Brussels – Europe’s economic recovery remains on track, with eurozone unemployment staying at its lowest level since January 2009, but inflation remains stubbornly low, official figures show.
The EU’s official statistics agency announced Wednesday that the jobless rate in the single currency remained steady at 8.7 percent in December, with inflation slowing to 1.3 percent in January.
Unemployment for the EU as a whole in December was also unchanged at 7.3 percent — the lowest since October 2008, Eurostat said.
The data lands a day after the agency said the euro area economy grew 2.5 percent in 2017, the fastest pace in a decade, with Europe now a pillar of the global economy after years of crisis.
The string of solid data comes on the back of three years of massive support by the European Central Bank (ECB) to help the 19-country single currency zone survive the eurozone debt crisis crises.
The ECB has bought more than 2 trillion euros worth of bonds during that time, helping trigger growth and lift prices out of deflation in Europe.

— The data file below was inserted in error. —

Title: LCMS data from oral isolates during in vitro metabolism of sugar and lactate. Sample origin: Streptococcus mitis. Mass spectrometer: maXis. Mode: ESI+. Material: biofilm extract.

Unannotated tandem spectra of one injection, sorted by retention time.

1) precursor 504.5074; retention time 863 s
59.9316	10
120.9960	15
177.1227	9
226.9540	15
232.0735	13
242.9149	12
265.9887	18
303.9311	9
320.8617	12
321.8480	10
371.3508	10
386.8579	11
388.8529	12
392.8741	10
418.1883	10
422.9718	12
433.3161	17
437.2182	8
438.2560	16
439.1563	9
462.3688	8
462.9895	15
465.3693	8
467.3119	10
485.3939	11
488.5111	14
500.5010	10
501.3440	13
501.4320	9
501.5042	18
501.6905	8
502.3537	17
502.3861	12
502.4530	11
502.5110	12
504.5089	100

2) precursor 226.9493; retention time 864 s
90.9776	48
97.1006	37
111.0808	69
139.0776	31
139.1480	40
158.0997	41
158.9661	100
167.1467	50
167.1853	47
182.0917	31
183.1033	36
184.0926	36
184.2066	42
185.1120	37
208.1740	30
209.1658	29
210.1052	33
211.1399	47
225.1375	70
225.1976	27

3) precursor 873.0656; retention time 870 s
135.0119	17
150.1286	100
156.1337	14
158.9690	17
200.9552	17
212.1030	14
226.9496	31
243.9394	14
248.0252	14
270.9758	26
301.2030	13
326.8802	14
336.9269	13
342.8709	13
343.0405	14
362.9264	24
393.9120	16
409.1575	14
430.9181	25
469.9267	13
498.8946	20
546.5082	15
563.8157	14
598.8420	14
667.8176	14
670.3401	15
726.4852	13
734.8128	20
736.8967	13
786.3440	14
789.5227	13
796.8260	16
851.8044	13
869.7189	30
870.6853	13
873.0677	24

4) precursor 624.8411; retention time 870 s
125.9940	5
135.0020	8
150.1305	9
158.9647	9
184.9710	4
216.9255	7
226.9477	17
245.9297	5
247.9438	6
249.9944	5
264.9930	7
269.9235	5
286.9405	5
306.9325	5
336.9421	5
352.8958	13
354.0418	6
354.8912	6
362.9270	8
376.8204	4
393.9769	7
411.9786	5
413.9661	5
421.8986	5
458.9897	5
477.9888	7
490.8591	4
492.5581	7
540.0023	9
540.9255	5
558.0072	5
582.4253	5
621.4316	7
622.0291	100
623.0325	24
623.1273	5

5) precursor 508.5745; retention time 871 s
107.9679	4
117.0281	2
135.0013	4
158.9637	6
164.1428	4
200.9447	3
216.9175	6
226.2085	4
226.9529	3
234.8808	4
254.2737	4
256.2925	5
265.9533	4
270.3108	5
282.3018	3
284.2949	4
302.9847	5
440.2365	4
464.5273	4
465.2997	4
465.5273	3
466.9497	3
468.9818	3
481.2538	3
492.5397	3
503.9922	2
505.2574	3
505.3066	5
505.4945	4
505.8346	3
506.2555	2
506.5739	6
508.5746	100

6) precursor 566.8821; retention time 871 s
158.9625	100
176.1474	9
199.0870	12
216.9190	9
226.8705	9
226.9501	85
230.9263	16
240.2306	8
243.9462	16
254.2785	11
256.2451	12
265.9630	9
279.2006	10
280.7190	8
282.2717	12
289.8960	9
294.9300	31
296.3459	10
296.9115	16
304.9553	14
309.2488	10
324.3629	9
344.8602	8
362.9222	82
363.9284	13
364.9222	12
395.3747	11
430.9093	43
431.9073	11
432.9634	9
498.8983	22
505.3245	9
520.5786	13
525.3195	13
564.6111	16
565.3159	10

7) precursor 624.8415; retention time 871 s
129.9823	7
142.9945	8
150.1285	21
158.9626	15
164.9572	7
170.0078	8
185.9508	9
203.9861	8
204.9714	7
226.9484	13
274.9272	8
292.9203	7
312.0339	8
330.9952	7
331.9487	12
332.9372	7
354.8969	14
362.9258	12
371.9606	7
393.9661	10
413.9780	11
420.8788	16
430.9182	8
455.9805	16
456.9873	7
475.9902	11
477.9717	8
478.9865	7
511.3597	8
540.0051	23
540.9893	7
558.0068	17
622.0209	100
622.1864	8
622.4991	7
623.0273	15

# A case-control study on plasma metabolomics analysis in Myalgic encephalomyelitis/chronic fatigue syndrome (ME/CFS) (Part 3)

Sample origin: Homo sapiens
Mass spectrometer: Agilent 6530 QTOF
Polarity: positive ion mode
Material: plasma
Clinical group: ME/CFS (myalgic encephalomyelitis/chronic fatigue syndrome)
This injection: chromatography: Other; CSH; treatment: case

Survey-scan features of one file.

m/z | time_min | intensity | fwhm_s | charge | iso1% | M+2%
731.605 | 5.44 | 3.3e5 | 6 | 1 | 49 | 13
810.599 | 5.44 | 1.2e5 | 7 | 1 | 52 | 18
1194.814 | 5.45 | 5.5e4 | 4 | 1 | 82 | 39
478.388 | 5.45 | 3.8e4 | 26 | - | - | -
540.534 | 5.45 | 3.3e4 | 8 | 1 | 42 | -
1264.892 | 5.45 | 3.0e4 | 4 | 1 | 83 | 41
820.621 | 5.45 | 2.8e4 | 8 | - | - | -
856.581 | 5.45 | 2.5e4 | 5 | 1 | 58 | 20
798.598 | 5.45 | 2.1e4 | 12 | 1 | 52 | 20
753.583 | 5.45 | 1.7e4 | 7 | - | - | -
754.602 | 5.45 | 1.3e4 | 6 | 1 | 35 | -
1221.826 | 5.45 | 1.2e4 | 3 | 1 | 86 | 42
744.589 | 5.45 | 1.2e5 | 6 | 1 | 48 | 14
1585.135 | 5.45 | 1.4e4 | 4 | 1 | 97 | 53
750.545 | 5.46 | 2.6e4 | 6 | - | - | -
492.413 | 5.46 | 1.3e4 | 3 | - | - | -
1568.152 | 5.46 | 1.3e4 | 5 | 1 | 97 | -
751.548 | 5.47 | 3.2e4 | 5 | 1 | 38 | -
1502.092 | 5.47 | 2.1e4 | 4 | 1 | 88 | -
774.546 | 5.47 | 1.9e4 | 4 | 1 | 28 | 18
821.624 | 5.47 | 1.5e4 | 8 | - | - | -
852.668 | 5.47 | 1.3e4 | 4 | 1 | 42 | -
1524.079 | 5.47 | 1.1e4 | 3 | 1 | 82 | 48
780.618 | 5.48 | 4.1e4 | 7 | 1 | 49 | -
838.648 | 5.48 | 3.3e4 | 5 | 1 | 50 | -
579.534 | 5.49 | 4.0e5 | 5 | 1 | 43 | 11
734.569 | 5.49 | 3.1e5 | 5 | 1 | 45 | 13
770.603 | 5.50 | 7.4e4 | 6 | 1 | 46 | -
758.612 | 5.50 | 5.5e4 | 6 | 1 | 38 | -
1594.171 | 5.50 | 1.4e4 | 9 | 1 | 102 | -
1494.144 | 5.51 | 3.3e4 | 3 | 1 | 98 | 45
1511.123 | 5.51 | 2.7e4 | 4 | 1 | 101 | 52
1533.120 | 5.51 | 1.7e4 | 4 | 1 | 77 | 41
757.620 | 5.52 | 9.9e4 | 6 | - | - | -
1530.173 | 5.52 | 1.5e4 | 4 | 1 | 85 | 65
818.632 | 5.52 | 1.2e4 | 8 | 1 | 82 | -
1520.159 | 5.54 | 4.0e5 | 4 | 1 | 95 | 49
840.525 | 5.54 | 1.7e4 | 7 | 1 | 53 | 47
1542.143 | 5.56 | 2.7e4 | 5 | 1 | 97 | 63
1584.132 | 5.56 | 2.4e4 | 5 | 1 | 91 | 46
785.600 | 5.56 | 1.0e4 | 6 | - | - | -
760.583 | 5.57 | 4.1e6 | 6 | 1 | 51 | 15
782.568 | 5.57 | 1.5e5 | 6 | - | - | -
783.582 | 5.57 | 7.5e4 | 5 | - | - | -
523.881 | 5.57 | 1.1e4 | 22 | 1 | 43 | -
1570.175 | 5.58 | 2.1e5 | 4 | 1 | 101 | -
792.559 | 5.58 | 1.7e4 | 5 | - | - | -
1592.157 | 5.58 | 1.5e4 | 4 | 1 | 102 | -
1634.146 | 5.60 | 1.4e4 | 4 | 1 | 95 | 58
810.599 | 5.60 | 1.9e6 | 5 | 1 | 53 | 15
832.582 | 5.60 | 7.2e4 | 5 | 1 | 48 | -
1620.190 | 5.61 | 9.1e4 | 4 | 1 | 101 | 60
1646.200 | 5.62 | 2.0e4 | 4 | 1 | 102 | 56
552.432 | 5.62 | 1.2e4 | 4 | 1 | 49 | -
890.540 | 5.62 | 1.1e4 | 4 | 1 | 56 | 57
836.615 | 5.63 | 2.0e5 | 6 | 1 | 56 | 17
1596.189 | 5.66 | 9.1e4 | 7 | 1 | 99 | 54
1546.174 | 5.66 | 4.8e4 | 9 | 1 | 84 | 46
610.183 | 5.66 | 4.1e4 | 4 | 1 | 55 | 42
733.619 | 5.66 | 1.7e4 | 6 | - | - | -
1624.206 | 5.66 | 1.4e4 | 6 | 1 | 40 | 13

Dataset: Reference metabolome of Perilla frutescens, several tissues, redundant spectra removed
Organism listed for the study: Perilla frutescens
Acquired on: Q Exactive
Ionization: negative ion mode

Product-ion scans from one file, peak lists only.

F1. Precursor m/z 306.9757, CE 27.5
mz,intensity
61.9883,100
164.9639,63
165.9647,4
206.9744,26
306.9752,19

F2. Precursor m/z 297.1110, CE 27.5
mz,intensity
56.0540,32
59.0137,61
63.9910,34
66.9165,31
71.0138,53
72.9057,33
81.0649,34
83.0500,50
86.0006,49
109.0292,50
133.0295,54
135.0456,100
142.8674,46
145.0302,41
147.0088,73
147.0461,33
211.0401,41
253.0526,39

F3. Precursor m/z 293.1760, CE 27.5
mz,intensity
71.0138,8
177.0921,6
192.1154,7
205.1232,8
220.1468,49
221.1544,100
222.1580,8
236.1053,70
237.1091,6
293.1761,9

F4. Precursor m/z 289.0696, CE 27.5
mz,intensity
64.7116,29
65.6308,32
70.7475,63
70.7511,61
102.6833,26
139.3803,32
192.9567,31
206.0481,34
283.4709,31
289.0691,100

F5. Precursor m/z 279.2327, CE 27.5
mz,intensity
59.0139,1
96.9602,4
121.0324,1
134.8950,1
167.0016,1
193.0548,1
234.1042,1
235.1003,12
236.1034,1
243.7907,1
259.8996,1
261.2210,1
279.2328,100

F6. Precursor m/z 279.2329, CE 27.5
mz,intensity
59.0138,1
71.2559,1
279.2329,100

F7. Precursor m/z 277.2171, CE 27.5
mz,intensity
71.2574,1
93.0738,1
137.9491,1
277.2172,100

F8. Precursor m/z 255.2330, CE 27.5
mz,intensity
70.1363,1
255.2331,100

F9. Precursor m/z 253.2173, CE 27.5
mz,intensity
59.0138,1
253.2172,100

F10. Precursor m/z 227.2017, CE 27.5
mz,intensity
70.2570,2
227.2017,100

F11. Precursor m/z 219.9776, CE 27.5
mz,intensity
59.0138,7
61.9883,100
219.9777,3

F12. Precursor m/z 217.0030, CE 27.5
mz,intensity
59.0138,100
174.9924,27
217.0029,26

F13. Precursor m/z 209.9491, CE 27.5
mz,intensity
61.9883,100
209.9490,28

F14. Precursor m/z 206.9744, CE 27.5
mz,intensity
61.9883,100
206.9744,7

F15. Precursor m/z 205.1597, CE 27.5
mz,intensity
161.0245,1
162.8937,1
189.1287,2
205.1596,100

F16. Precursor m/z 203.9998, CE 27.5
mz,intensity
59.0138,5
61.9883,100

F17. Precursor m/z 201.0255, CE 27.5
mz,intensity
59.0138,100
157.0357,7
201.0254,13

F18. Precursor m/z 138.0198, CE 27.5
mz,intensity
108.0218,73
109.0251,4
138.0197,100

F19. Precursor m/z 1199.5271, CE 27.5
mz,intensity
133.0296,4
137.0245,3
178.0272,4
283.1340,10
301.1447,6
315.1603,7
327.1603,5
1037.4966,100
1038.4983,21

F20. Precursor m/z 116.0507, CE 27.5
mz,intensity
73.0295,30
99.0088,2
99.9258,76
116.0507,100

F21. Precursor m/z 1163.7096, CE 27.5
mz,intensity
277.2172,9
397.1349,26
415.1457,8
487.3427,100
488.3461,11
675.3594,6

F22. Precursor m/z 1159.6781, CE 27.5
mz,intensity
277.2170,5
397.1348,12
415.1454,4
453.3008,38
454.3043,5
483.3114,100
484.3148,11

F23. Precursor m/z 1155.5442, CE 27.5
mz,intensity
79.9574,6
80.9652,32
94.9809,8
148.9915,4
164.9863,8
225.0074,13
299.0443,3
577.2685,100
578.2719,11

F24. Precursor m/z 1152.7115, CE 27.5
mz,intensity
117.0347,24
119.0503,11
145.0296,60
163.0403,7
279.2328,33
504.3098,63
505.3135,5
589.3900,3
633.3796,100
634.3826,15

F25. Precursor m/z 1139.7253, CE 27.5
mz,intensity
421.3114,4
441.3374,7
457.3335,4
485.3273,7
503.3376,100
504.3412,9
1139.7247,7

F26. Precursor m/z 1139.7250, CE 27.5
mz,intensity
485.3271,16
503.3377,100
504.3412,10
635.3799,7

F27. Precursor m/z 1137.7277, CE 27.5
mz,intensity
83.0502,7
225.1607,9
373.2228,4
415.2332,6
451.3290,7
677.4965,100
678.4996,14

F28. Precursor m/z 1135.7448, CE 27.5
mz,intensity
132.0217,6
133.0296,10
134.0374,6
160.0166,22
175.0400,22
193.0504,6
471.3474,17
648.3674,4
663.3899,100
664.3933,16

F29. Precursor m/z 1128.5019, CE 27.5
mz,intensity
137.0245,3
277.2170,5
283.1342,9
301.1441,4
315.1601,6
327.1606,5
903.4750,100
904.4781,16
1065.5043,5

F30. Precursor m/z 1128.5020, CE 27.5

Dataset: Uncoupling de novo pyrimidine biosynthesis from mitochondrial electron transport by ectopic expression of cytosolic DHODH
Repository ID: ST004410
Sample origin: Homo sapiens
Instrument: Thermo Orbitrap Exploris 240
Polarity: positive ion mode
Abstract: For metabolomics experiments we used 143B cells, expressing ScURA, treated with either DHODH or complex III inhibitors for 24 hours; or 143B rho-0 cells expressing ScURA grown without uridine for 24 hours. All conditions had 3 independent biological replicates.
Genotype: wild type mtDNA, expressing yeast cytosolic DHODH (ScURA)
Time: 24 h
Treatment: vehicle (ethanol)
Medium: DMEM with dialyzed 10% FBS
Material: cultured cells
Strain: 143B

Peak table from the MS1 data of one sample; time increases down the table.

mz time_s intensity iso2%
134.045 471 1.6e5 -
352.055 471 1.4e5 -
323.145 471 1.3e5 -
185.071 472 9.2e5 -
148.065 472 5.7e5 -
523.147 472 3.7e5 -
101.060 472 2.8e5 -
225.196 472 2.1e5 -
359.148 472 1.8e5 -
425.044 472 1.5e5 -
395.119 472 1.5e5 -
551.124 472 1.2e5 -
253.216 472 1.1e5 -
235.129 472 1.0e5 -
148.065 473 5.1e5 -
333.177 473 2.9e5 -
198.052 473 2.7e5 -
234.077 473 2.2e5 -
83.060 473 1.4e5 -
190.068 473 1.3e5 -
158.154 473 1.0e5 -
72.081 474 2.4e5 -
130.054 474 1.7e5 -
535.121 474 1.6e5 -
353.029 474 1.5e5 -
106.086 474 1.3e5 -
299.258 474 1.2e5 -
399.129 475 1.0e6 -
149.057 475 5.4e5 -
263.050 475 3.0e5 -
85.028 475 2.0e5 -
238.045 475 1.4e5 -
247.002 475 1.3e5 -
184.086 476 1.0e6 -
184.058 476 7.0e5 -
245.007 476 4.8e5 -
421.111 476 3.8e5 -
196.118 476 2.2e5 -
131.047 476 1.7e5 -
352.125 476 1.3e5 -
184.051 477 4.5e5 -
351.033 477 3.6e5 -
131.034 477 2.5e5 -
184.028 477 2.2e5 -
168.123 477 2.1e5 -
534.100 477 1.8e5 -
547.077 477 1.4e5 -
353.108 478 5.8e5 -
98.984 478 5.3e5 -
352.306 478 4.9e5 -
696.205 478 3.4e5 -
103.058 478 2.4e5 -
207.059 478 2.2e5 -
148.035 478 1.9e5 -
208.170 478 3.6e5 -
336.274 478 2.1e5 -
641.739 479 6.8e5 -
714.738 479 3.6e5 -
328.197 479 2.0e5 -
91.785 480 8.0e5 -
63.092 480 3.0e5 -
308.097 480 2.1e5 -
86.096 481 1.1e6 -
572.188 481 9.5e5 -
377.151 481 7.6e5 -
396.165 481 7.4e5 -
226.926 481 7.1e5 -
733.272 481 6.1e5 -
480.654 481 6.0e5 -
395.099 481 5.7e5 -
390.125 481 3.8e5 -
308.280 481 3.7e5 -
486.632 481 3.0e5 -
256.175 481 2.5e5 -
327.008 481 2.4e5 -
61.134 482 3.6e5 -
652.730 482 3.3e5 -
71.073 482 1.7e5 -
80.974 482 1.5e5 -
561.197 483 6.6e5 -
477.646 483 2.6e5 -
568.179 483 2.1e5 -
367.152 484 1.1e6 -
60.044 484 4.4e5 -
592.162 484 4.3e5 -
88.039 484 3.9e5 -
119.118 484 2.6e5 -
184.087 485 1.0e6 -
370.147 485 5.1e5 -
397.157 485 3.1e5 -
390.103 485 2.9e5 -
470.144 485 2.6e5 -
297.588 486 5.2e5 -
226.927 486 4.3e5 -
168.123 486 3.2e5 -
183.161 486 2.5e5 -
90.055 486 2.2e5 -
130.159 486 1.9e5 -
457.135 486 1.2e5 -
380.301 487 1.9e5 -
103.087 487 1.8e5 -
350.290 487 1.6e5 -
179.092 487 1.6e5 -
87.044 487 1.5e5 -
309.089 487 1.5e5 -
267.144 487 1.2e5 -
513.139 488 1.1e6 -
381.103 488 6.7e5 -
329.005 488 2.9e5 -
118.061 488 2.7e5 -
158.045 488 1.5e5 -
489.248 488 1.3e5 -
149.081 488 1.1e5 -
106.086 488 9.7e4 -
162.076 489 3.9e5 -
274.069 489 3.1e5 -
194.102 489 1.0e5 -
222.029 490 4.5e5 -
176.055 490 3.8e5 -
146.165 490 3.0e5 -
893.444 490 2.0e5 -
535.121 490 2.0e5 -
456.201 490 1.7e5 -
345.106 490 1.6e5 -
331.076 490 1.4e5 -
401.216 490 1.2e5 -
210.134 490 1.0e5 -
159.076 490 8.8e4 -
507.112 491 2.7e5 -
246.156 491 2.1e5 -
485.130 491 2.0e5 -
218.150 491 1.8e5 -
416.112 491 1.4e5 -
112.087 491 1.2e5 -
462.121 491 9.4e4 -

The purchases, which the ECB is gradually scaling back, are set to run until the end of September amid expectations that the recovery will continue to gain momentum.
But despite the economic upswing, inflation remains low and well below the central bank’s two percent target, which may give ECB head Mario Draghi second thoughts about turning the stimulus off completely this year.
Unemployment remained high in Greece on 20.7 percent in October, the last month for which figures were available, Spain at 16.4 percent, and Italy at 10.8 percent, ahead of March elections.
German unemployment remained super-low with 3.6 percent in December, as well as the Netherlands, with 4.4 percent.
At the worst of the debt crisis in 2013, unemployment reached a record 12.1 percent.
Since then, the economic situation has slowly improved, but unemployment remains much higher than the average rate before the crisis, when it was 7.5 percent.